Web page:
Life is very long when you're lonely

The queen is dead. And coincidentally I am in England. I'm staying at my Mum's house where my stepdad, in the throes of technology addiction, receives push notifications from the BBC news. These notifications play the familiar sound that accompanies any headline on the TV. We knew that the queen was somewhat ill, and when one of these alerts went off we joked 'sounds like the queen has died', he checked his phone and she had in fact.

We were all slightly more affected by this than we expected to be. Despite not really caring about the queen, her absence suddenly revealed quite how much of a fixture she has been, and for how long. The death of some rich old woman is never very happy, and this is to some extent our old rich woman. We made the necessary jokes about her meeting with Liz Truss being the killing blow and then didn't know what else to say.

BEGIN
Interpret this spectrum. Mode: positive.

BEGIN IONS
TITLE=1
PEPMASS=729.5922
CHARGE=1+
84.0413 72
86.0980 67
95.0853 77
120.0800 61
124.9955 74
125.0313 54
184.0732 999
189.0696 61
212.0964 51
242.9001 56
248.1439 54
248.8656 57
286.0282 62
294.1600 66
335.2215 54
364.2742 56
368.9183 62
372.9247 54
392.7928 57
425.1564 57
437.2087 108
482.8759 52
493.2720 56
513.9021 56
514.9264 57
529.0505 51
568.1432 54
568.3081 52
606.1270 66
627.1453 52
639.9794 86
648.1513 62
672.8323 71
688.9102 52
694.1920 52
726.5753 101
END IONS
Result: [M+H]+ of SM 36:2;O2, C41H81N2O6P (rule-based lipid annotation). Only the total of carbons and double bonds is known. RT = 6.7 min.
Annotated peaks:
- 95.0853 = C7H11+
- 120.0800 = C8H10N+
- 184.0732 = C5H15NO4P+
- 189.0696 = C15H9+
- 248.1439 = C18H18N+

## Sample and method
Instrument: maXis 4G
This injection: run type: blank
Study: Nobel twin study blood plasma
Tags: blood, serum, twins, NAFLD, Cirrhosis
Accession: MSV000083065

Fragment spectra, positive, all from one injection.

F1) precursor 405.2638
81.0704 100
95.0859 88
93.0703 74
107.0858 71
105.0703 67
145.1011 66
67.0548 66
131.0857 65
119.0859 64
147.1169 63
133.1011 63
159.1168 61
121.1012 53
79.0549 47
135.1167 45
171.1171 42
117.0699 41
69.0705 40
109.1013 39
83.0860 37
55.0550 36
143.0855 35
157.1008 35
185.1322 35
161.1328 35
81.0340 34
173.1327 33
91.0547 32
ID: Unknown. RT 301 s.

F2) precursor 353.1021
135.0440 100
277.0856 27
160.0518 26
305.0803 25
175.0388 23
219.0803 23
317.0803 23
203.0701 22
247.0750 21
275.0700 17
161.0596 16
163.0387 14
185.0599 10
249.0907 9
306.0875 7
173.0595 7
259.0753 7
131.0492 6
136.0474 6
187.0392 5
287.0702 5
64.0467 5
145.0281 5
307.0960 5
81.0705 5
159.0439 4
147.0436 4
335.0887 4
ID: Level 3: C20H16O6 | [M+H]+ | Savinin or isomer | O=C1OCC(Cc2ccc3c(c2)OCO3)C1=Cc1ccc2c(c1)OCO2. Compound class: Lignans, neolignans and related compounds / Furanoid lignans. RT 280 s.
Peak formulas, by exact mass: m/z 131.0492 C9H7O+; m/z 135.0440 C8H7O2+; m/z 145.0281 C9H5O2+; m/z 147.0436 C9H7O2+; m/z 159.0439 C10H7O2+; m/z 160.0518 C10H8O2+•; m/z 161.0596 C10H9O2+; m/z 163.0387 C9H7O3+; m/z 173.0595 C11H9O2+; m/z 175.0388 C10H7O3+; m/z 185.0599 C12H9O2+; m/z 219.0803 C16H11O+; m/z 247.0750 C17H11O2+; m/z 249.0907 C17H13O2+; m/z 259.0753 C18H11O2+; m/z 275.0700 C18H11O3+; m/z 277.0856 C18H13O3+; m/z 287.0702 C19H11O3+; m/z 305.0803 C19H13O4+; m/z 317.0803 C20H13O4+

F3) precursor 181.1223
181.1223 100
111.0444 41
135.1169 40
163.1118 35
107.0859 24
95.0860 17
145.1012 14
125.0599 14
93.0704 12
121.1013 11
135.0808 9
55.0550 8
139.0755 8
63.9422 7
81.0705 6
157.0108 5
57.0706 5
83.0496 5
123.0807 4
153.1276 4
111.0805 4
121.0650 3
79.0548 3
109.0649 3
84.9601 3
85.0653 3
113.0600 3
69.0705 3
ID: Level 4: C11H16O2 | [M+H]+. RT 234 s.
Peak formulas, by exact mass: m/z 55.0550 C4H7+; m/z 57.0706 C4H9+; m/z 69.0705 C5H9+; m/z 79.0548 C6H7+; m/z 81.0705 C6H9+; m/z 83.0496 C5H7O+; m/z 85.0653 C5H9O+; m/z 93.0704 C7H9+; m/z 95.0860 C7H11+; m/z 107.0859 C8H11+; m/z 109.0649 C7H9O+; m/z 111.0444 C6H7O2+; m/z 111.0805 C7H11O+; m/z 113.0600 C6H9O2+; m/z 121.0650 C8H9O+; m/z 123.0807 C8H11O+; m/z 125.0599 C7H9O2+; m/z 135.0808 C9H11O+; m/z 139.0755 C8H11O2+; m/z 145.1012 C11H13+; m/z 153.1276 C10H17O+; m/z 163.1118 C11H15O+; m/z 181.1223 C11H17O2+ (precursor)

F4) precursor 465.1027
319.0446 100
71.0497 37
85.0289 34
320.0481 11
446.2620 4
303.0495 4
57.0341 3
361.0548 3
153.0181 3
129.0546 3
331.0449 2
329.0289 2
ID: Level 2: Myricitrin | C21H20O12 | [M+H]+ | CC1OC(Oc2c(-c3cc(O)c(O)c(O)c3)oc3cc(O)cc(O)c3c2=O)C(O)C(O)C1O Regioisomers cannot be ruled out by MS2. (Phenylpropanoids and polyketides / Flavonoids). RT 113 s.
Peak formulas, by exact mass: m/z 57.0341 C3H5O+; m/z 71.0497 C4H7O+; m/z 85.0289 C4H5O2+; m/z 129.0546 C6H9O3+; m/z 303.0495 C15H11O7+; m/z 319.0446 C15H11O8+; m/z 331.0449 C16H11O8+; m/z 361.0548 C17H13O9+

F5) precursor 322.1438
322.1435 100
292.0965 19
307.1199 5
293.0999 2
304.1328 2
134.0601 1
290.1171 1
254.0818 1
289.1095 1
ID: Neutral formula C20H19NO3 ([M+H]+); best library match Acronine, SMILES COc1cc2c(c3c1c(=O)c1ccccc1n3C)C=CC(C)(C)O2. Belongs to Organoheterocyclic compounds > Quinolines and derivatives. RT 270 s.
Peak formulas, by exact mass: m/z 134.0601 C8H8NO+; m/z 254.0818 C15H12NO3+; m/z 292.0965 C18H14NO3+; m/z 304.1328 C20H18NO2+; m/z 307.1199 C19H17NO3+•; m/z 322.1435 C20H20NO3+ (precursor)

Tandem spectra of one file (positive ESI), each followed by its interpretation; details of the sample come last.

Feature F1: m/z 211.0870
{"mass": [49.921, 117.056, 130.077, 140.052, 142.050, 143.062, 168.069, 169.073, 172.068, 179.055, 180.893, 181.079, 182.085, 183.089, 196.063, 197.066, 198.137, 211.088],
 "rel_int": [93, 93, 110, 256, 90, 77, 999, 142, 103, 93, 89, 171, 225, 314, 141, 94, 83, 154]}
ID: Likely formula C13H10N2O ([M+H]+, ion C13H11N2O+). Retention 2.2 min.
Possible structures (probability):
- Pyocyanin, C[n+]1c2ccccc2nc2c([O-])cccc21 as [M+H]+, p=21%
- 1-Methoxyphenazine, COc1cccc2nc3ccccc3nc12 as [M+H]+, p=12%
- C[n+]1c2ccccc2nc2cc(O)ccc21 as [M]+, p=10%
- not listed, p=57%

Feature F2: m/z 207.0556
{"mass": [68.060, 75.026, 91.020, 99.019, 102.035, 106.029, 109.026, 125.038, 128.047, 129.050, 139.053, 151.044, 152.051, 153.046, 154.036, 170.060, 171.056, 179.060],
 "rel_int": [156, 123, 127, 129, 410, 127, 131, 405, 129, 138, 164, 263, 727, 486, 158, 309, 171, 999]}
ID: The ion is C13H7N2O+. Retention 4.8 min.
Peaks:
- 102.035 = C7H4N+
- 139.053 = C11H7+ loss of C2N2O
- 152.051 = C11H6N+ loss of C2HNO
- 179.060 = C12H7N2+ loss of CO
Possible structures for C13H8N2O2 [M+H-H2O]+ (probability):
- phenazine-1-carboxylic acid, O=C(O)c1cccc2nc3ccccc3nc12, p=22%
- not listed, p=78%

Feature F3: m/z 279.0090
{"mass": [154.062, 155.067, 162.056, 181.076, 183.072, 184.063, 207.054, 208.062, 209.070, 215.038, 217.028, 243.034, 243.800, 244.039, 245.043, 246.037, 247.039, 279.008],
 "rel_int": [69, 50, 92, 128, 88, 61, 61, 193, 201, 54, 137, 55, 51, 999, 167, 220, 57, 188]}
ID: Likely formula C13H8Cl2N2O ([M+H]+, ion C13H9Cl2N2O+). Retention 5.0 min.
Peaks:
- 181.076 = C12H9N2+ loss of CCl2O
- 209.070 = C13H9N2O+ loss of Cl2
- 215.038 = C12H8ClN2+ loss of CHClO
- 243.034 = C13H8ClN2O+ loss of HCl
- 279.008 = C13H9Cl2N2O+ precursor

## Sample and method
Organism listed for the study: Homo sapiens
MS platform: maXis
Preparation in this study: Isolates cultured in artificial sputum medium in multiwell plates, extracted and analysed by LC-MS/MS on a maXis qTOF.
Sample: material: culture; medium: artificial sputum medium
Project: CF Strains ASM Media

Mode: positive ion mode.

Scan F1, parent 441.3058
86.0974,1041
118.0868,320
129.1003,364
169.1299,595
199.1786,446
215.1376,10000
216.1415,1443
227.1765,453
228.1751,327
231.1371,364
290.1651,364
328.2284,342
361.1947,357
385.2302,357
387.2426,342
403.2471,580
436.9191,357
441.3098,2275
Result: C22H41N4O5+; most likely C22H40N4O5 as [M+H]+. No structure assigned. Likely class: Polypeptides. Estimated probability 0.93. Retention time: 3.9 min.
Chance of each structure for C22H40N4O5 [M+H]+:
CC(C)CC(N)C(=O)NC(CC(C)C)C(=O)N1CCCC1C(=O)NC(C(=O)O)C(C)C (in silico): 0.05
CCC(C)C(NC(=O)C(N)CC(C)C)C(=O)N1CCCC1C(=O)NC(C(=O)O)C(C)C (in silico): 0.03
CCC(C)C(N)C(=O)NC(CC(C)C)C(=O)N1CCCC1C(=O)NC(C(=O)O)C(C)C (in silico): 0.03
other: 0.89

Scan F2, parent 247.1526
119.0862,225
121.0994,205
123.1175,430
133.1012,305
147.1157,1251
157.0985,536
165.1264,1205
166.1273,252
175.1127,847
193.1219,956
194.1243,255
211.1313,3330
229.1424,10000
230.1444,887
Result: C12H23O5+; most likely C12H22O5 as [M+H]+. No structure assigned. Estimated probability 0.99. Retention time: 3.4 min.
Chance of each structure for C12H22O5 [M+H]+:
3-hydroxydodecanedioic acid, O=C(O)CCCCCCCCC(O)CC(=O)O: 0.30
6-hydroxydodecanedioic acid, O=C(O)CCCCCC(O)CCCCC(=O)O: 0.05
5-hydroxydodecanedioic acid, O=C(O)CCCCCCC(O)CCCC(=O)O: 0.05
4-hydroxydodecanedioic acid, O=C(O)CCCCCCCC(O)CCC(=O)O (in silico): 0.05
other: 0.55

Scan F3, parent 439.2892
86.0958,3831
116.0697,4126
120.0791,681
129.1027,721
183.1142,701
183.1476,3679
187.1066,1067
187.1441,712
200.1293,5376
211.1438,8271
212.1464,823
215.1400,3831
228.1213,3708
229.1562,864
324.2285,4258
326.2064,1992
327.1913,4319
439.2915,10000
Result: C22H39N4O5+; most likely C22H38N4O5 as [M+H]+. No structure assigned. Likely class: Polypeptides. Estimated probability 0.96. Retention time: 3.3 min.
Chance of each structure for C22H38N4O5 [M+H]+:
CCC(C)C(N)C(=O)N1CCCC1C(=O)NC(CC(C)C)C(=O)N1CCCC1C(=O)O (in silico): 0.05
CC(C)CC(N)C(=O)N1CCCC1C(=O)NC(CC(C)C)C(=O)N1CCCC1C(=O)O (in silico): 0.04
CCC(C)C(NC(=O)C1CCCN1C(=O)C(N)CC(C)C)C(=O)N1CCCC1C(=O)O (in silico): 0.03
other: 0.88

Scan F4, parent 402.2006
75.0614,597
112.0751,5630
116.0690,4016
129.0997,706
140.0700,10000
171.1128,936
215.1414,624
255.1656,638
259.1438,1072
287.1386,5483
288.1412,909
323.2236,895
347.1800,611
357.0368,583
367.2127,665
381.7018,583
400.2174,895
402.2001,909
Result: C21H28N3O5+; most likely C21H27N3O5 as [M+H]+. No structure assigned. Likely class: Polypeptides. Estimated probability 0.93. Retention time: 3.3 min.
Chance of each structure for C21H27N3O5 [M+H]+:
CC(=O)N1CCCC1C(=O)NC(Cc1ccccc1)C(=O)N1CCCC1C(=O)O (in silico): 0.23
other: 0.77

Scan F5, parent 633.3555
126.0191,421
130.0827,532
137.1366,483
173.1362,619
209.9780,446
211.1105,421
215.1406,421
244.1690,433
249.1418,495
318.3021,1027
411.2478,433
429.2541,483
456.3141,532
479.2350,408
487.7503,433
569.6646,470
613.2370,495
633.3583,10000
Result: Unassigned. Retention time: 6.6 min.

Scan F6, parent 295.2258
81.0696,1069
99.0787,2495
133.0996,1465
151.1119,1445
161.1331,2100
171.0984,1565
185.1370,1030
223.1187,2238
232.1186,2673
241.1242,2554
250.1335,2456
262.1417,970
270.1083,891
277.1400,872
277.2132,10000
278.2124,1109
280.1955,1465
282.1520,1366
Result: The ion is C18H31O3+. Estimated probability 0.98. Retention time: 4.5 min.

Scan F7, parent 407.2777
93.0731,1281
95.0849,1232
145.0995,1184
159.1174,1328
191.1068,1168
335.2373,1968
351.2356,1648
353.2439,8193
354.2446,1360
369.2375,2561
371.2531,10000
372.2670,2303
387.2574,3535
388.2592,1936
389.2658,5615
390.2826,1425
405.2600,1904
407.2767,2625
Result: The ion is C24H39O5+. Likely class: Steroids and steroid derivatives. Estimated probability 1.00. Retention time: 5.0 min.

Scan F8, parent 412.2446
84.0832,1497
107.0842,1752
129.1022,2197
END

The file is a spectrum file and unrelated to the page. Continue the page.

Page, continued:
Later we walked around the village, and through every window on every giant flat screen we could see the same BBC news broadcast showing crowds gathered in mourning. I've no idea what the reporters were saying, but I guess it was scripted months or years ago.

Today I am looking at the front pages of the newspapers some are quite stirring, with beautiful photographers and a degree of restraint. The others I can't help but sneer at. They cry 'Our hearts are broken', 'We love you Ma'am', 'Our beloved queen is dead'. The grief is shown to be false by its clearly intentional performativity. I realize that the front pages I like are split along party political lines.

There is a new king. Soon there will be new coins, a funeral, endless pageantry - and the Queen can join princess Diana on the frontpages of the tacky newspapers as pernicious psychics reach out to her beyond the grave again and again.